The Malaysian Institute of Road Safety Research (MIROS) yesterday conducted the country’s first ever full-scale passenger car outdoor crash test. Held at the open-air-grounds of the Malaysian Institute of Aviation Technology (MIAT), the test saw a Perodua Alza loaded with four crash test dummies accelerated to hit a stationary trailer at 30kph.
Three critical areas earmarked for analysis from this crash include studying the effectiveness of underrun protection barriers installed at the rear end of long trailers in a collision, comparing the safety levels of children seated at the rear (seat belt vs child seat), and also the degree and types of casualties sustained by occupants when a vehicle collides with a stationary object.
Setup of the experiment saw the Alza accelerated along a railing by means of a pulley-propulsion system powered by a 2.5-litre Nissan engine. The four crash test dummies consisted of two adult and two children-sized dummies. The Alza itself is a standard vehicle pulled out of the factory line. Most of the interior fit and finish were still present, with the exception of the third row seats, which were removed to fit certain hardware elements of the Data Acquisition (DAQ) package.
Waiting for the Alza at the track’s end was a stationary two-tonne trailer carrying a four-tonne load (total: six tonnes). It was installed with an underrun protection with partial compliance to UNECE Regulation 58 which governs design parameters for these systems.
Capturing the action are a total of five high speed cameras capable of a recording speed of 1,000 frames per second. Supplementing these five are a further two from the drive recorder equipment. Various sensors placed throughout the car and dummies further help in the gathering of crash data for post-mortem analysis.
Original design of the experiment was to have the Alza accelerated to a speed of 35kph before hitting the trailer. However, space constraints meant that the car was only able to hit 30kph before colliding. Nevertheless, even at this pedestrian speed, the Alza’s front section experienced substantial damage, though it must be noted that there were no visible damages aft of the A-pillars. The front airbags deployed as designed, ensuring the survival of the front passengers.
Once again, it should be re-iterated that the focus of this exercise was to determine the effectiveness of the underrun protection during a crash rather than to evaluate the Alza’s crash credentials. MIROS officials commented that without the underrun protection, the point of impact between car and trailer might well become the windscreen instead, and we know windscreens are not designed for crash protection.
The underrun protection structure suffered minimal damage from the impact, holding strong apart from a few dents. However, and this is startling, the trailer and its load, with a combined mass of six tonnes, moved visibly forward by about two feet due solely to the forces of impact. This, MIROS officials said, is hoped to help them further illustrate the point how collisions can have fatal consequences even at low speeds.
Speaking at the crash test, which was witnessed by invited guests and media, MIROS Director-General Professor Dr Ahmad Farhan Mohd Sadullah said, “While the law specifies the dimensions and compels commercial vehicles to install these energy absorbing underrun protection systems / barriers according to international standards, there is no form of testing available locally to determine the effectiveness of this system and the level of compliance with regards to the actual materials used in the construction and the strengh of these locally fabricated systems.”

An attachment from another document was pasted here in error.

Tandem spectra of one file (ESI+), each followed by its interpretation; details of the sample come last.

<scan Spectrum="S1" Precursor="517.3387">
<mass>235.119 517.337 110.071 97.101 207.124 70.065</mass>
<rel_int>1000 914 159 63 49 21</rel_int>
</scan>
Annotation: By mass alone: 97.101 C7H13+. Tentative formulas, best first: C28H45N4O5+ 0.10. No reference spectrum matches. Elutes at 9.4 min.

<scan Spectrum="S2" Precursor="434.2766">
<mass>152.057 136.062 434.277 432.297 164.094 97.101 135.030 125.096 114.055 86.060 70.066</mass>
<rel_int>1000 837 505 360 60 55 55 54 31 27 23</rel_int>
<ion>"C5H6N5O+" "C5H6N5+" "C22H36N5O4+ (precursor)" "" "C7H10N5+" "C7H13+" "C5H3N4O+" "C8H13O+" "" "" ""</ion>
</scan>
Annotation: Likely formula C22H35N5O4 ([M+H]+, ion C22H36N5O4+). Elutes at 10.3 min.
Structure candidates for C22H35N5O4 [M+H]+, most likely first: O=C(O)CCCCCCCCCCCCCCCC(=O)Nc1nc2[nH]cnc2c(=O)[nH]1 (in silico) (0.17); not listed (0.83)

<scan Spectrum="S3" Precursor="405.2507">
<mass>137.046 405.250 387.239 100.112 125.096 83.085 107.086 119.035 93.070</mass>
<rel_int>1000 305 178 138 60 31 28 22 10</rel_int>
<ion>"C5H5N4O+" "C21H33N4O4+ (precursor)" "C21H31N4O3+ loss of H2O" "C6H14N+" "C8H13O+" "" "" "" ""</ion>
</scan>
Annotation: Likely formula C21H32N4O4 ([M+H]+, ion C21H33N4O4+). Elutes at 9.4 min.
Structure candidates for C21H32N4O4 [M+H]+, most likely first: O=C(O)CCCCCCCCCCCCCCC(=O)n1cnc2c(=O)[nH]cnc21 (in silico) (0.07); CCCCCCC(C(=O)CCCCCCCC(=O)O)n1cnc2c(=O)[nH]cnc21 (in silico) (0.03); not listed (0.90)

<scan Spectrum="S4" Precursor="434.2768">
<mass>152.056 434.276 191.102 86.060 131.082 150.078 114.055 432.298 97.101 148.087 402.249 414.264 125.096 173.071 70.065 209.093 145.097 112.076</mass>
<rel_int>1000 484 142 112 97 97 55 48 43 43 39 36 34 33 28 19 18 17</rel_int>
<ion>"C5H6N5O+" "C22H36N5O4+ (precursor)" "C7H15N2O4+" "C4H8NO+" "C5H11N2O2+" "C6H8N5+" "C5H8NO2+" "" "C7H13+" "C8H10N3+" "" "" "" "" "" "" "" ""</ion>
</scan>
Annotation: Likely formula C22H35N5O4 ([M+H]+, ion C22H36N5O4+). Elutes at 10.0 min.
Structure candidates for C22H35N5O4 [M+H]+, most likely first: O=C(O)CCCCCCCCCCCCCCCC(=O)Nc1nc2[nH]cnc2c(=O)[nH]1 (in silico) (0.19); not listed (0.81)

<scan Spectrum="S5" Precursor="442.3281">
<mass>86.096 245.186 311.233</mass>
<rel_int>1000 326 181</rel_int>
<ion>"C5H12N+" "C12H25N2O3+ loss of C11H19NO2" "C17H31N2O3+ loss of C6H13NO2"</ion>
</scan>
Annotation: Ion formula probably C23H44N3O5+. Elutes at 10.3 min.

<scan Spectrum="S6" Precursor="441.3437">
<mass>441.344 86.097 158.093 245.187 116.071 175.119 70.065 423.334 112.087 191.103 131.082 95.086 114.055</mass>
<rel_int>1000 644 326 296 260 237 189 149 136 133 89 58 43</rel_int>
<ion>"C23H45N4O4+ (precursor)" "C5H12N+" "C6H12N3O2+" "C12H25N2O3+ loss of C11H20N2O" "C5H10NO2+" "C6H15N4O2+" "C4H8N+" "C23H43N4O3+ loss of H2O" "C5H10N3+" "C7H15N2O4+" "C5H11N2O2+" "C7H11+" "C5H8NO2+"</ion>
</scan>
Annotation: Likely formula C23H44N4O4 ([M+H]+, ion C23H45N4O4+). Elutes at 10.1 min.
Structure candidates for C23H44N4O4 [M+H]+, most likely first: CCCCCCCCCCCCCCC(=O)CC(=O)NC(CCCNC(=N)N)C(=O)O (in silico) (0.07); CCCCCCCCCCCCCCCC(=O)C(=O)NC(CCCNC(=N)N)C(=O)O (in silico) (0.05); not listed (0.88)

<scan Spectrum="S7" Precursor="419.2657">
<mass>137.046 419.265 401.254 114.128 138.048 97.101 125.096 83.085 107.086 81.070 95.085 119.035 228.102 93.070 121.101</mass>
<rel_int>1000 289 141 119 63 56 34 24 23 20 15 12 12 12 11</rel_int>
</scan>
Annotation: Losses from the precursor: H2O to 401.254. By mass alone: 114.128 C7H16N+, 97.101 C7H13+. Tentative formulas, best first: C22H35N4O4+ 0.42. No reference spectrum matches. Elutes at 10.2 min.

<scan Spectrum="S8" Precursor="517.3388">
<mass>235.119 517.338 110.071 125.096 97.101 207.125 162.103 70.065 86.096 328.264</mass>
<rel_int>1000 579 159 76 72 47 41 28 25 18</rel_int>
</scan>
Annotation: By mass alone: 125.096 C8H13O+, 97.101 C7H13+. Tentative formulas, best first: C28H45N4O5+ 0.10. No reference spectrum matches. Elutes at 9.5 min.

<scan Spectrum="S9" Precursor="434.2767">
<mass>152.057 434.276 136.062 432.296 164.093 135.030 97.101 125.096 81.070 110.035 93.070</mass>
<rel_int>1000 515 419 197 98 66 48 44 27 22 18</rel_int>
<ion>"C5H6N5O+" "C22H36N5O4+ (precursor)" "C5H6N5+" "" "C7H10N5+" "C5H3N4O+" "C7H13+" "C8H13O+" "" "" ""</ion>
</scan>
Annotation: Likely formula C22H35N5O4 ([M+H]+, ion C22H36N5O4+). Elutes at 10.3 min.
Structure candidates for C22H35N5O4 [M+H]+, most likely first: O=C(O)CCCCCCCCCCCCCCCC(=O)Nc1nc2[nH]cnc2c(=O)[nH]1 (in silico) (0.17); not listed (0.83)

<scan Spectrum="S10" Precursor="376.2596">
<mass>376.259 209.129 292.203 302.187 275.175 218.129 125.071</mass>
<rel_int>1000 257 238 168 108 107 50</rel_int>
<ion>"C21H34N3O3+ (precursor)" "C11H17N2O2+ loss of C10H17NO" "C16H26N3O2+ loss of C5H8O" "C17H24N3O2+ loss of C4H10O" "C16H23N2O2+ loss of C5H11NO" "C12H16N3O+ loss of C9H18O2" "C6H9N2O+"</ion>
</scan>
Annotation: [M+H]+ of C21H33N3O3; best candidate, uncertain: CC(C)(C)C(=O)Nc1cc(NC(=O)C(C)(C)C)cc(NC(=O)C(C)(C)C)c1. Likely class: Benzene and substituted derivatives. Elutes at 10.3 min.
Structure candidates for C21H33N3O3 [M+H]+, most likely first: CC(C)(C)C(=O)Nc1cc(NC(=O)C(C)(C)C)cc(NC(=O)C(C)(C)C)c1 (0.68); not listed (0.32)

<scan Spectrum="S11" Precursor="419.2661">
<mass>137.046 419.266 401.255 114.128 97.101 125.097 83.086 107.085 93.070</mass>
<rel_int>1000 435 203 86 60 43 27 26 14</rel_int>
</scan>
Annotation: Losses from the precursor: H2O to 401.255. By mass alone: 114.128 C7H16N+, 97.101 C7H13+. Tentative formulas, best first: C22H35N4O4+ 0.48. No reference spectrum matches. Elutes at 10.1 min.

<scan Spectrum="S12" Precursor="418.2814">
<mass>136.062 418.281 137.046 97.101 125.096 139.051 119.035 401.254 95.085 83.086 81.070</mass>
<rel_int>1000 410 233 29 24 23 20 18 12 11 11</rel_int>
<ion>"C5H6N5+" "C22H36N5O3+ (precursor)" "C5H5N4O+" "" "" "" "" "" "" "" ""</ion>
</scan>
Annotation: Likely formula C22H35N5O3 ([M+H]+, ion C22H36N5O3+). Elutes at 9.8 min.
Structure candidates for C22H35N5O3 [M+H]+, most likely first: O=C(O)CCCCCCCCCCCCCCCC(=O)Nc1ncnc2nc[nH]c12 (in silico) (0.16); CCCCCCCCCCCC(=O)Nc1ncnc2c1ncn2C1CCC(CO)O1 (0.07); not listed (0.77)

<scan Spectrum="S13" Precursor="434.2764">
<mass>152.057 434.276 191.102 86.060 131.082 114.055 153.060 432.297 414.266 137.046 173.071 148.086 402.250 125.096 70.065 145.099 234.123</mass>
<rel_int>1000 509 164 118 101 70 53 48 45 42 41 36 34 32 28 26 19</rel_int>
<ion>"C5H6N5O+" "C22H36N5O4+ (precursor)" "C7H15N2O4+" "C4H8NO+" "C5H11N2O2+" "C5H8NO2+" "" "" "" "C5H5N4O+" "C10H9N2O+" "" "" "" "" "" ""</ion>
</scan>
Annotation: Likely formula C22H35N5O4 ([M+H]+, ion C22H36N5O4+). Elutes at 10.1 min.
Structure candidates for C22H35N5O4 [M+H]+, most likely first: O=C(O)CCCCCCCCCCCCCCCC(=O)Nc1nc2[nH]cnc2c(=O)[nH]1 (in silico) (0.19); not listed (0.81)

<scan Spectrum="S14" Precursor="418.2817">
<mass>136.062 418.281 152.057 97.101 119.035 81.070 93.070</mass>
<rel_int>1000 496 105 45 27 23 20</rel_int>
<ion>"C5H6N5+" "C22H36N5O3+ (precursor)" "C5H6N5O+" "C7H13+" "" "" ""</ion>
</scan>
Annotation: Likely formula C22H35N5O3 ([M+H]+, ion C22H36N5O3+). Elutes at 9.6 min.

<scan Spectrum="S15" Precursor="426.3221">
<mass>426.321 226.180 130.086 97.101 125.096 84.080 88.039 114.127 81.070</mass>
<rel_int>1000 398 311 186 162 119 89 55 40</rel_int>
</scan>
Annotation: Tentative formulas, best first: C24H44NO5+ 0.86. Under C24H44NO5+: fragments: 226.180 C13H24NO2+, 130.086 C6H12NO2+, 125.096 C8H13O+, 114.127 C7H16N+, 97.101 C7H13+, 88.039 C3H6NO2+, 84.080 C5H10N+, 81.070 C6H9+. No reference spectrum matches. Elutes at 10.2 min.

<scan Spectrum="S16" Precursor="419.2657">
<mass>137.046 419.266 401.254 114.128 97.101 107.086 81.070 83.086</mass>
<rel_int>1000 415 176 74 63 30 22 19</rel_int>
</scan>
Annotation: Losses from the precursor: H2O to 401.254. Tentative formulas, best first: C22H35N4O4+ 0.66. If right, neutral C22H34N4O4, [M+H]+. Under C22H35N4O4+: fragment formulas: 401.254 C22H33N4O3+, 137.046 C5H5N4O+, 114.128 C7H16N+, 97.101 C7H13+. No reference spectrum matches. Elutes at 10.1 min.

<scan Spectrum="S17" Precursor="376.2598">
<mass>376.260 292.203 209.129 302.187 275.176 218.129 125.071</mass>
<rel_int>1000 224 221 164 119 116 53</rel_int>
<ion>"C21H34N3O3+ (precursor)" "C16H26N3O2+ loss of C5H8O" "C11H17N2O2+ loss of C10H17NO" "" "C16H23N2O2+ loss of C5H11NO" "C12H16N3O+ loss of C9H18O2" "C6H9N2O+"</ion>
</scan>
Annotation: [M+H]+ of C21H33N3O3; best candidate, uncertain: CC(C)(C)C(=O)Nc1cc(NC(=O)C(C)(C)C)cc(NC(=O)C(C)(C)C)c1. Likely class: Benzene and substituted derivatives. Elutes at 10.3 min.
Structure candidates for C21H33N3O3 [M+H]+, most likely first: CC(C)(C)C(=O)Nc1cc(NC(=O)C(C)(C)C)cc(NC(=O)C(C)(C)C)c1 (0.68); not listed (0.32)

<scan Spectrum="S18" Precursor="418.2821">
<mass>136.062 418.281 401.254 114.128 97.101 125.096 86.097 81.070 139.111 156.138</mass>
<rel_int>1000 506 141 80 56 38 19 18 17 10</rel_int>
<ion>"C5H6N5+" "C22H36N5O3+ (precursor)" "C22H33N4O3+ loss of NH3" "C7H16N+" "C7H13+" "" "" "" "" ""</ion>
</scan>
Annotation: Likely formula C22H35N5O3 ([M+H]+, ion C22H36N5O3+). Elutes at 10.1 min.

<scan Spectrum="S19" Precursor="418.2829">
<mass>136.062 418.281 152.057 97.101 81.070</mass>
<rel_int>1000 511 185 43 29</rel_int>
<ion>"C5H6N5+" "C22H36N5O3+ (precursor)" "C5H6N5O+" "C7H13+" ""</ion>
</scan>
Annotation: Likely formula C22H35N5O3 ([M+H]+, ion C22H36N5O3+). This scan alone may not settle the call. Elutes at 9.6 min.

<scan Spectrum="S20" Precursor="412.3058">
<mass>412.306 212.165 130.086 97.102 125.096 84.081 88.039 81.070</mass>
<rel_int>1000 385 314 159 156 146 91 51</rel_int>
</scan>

Professor Farhan added, “Meanwhile, in analyzing the degree and type of casualties sustained by occupants of a vehicle involved in a rear-end collision with a stationary vehicle, we believe the findings will be instrumental in enhancing the level of knowledge, skill and competency of medical personnel in handling the trauma of accident victims.”
Nevertheless, one notable point to note is that during the moment of impact, the Alza test car was still being accelerated towards the trailer – a deviation from most crash test practices where vehicles are crashed while traveling at constant velocity. This is a crucial deviation because an accelerating vehicle experiences a much greater force than a stationary one.
When questioned on this matter, MIROS officials commented that this was because there was insufficient space to bring the Alza up to the needed constant velocity and maintain it. To their credit however, they noted that this gave them the opportunity to assess the crash based on a ‘worst case senario’.
Professor Farhan also said the crash test was a prelude to MIROS establishing a full-fledged crash testing facility, which on current schedule, is set to be operational come June 2010.
Based on a three-acre site in Melaka, the new facility will complement the institution’s existing Road Engineering and Environment Research Centre (REER), Road User Behavioural Change Research Centre (RUBC), and Vehicle Safety and Biomechanics Research Centre (VSB). Capabilities to be built into the upcoming facility include simulation of full frontal accidents, side/rear impact testing, rollover, and also testing of road safety furniture, equipment and apparatus.
When fully operational, MIROS hopes that the facility, the first of its kind in South East Asia will become a regional hub for the study, research and analysis of road safety matters.